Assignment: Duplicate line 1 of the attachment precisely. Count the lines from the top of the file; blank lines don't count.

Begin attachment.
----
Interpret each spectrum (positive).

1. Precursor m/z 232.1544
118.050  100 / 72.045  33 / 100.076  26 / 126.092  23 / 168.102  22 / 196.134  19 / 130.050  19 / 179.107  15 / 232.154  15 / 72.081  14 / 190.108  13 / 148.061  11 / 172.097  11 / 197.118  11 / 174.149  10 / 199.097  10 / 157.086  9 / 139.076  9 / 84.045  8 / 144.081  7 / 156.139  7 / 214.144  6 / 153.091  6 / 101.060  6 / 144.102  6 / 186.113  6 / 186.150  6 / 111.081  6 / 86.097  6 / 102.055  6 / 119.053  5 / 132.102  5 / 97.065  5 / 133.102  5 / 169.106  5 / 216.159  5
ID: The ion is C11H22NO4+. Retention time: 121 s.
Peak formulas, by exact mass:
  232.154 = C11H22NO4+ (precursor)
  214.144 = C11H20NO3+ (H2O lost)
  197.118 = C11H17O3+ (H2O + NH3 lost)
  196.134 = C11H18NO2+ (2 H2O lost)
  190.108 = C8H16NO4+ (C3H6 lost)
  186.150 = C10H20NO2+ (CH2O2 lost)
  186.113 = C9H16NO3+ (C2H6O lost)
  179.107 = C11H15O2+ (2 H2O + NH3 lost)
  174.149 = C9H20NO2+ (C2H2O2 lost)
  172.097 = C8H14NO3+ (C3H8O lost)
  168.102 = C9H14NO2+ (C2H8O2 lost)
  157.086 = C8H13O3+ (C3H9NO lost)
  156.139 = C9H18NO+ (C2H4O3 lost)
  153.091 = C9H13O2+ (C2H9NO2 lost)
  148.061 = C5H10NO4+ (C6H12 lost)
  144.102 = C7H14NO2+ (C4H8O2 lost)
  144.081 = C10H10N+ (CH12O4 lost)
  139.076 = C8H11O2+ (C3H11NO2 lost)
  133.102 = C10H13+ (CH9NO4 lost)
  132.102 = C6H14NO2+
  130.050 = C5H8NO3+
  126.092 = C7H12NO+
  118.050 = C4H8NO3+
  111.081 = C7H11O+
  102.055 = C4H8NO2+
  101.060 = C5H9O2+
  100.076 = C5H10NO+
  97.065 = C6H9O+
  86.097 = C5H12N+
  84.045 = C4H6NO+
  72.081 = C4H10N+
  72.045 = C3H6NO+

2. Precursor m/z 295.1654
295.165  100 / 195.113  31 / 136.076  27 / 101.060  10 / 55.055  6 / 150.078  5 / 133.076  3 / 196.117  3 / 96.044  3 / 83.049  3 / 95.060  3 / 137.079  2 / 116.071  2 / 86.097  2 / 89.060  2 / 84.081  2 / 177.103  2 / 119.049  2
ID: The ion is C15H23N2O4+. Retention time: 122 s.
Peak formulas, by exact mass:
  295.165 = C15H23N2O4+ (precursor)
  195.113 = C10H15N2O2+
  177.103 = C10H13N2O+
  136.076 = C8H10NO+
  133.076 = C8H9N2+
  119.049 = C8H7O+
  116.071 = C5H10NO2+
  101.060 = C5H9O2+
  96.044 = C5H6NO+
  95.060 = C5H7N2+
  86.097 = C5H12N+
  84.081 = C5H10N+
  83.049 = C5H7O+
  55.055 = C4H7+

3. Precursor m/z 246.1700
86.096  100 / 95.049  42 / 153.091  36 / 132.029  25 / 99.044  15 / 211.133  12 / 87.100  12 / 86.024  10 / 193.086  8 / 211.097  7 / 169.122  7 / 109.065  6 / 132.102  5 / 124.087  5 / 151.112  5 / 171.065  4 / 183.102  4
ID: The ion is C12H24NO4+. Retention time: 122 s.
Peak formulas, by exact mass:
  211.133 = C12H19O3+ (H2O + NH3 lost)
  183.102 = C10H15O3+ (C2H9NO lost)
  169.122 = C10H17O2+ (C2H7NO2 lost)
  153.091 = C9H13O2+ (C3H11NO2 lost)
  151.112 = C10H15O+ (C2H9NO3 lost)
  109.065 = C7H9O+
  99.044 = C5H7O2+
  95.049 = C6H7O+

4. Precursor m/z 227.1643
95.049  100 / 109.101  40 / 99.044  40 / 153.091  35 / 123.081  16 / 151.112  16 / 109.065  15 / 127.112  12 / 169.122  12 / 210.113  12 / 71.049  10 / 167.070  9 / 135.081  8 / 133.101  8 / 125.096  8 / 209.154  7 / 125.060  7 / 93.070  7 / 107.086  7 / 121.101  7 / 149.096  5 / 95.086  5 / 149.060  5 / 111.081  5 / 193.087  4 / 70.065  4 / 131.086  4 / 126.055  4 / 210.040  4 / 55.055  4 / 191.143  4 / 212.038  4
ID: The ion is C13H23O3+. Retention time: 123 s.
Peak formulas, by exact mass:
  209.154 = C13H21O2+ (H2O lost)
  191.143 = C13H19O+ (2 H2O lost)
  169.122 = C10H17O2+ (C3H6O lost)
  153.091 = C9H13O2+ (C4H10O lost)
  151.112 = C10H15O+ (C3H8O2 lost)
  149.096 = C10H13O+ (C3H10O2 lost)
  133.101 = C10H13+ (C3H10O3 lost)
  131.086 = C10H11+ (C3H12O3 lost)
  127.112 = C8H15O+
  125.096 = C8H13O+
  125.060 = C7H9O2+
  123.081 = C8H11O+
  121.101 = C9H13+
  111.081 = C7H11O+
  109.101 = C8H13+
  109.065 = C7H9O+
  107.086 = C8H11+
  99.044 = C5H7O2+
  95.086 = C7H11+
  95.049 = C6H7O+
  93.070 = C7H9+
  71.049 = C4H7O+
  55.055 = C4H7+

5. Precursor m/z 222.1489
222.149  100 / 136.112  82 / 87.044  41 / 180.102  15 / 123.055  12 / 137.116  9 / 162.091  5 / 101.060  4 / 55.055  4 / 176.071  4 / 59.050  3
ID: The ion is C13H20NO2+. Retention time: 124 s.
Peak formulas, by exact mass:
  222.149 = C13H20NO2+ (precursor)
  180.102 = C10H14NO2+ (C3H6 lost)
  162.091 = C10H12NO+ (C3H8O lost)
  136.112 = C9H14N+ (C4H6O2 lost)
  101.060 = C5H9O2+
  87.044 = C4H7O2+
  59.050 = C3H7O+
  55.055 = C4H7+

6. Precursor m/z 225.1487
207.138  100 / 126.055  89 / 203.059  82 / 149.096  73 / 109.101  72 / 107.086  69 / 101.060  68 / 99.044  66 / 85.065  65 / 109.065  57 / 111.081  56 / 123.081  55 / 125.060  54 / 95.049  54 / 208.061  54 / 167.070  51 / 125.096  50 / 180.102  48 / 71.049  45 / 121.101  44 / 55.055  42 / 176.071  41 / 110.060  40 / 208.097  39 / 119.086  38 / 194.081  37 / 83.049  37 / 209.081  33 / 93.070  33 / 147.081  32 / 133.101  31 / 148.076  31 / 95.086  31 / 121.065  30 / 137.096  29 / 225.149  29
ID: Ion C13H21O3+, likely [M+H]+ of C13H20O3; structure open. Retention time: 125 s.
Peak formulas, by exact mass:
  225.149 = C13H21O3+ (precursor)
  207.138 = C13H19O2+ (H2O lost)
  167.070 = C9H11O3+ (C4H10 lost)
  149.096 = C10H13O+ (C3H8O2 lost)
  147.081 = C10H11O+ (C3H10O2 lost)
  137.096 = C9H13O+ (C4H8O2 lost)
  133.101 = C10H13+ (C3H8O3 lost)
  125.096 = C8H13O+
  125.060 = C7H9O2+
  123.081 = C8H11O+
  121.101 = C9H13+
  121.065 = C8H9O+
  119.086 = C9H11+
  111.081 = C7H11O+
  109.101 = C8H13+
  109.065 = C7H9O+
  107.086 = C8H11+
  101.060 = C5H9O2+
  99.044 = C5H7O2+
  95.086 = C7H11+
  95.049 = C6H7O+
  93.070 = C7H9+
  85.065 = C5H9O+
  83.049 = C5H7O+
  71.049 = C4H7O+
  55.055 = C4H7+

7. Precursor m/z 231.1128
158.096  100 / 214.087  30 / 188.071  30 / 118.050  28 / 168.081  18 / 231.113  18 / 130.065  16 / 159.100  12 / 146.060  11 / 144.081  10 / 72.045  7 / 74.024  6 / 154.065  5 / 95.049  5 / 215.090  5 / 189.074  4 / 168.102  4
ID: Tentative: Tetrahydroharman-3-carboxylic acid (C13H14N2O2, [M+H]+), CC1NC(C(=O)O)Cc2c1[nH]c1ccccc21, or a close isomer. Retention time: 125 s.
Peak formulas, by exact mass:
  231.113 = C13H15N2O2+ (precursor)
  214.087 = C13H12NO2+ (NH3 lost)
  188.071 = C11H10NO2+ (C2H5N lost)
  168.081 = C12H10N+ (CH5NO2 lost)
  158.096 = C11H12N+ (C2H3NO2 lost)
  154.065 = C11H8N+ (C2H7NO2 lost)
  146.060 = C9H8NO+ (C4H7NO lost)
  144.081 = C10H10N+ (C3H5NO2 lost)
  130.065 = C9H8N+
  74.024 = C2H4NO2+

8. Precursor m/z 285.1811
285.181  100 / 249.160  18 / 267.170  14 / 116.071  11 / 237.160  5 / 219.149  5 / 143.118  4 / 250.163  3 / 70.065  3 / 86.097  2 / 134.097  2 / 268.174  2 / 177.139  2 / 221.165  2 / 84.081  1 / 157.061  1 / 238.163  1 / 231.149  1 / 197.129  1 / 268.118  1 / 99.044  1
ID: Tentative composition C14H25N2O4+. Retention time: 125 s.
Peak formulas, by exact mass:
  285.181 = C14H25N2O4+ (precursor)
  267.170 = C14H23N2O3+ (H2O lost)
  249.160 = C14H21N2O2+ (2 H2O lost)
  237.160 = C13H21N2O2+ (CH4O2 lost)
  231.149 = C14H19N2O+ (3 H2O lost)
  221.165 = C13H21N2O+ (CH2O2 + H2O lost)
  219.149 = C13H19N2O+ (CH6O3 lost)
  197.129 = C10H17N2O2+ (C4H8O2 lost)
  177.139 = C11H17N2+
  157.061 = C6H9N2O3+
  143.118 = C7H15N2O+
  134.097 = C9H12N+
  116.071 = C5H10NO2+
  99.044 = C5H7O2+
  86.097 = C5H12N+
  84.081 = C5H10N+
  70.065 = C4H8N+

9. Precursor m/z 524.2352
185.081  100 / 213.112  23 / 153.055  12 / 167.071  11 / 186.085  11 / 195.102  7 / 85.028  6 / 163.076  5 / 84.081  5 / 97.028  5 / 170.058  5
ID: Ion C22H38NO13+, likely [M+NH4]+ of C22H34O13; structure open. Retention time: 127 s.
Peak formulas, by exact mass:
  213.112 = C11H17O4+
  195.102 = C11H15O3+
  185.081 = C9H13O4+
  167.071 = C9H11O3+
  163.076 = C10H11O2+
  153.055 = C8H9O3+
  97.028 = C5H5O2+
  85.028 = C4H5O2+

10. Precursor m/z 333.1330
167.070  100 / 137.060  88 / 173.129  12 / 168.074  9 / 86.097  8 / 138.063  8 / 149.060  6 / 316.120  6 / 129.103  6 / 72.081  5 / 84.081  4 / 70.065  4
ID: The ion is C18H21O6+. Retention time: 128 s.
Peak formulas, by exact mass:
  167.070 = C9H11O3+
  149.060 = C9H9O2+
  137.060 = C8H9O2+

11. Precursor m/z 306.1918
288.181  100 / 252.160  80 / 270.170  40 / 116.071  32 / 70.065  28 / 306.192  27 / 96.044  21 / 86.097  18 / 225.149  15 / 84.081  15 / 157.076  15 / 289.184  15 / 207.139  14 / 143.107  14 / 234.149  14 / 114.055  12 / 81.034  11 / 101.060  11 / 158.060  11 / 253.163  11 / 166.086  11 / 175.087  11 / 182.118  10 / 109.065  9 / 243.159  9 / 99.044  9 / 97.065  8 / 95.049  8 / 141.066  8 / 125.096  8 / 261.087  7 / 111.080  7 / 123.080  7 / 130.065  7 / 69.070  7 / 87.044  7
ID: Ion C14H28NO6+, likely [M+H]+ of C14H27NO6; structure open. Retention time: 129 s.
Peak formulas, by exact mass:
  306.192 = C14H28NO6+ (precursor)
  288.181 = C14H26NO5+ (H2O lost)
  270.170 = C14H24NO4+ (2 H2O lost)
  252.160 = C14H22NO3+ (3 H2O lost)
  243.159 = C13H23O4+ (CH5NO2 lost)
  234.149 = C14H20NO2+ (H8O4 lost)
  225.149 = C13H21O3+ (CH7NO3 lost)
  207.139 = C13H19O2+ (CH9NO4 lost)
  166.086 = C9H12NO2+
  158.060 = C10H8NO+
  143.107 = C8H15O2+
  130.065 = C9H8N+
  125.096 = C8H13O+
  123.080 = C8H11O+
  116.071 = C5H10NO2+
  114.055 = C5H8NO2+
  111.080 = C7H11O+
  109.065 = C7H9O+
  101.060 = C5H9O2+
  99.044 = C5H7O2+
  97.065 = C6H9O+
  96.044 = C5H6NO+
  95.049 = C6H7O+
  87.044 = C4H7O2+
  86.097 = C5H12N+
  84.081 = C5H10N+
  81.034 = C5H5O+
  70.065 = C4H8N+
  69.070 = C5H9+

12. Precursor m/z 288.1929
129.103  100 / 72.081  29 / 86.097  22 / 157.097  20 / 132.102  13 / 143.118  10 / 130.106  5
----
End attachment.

Interpret each spectrum (positive).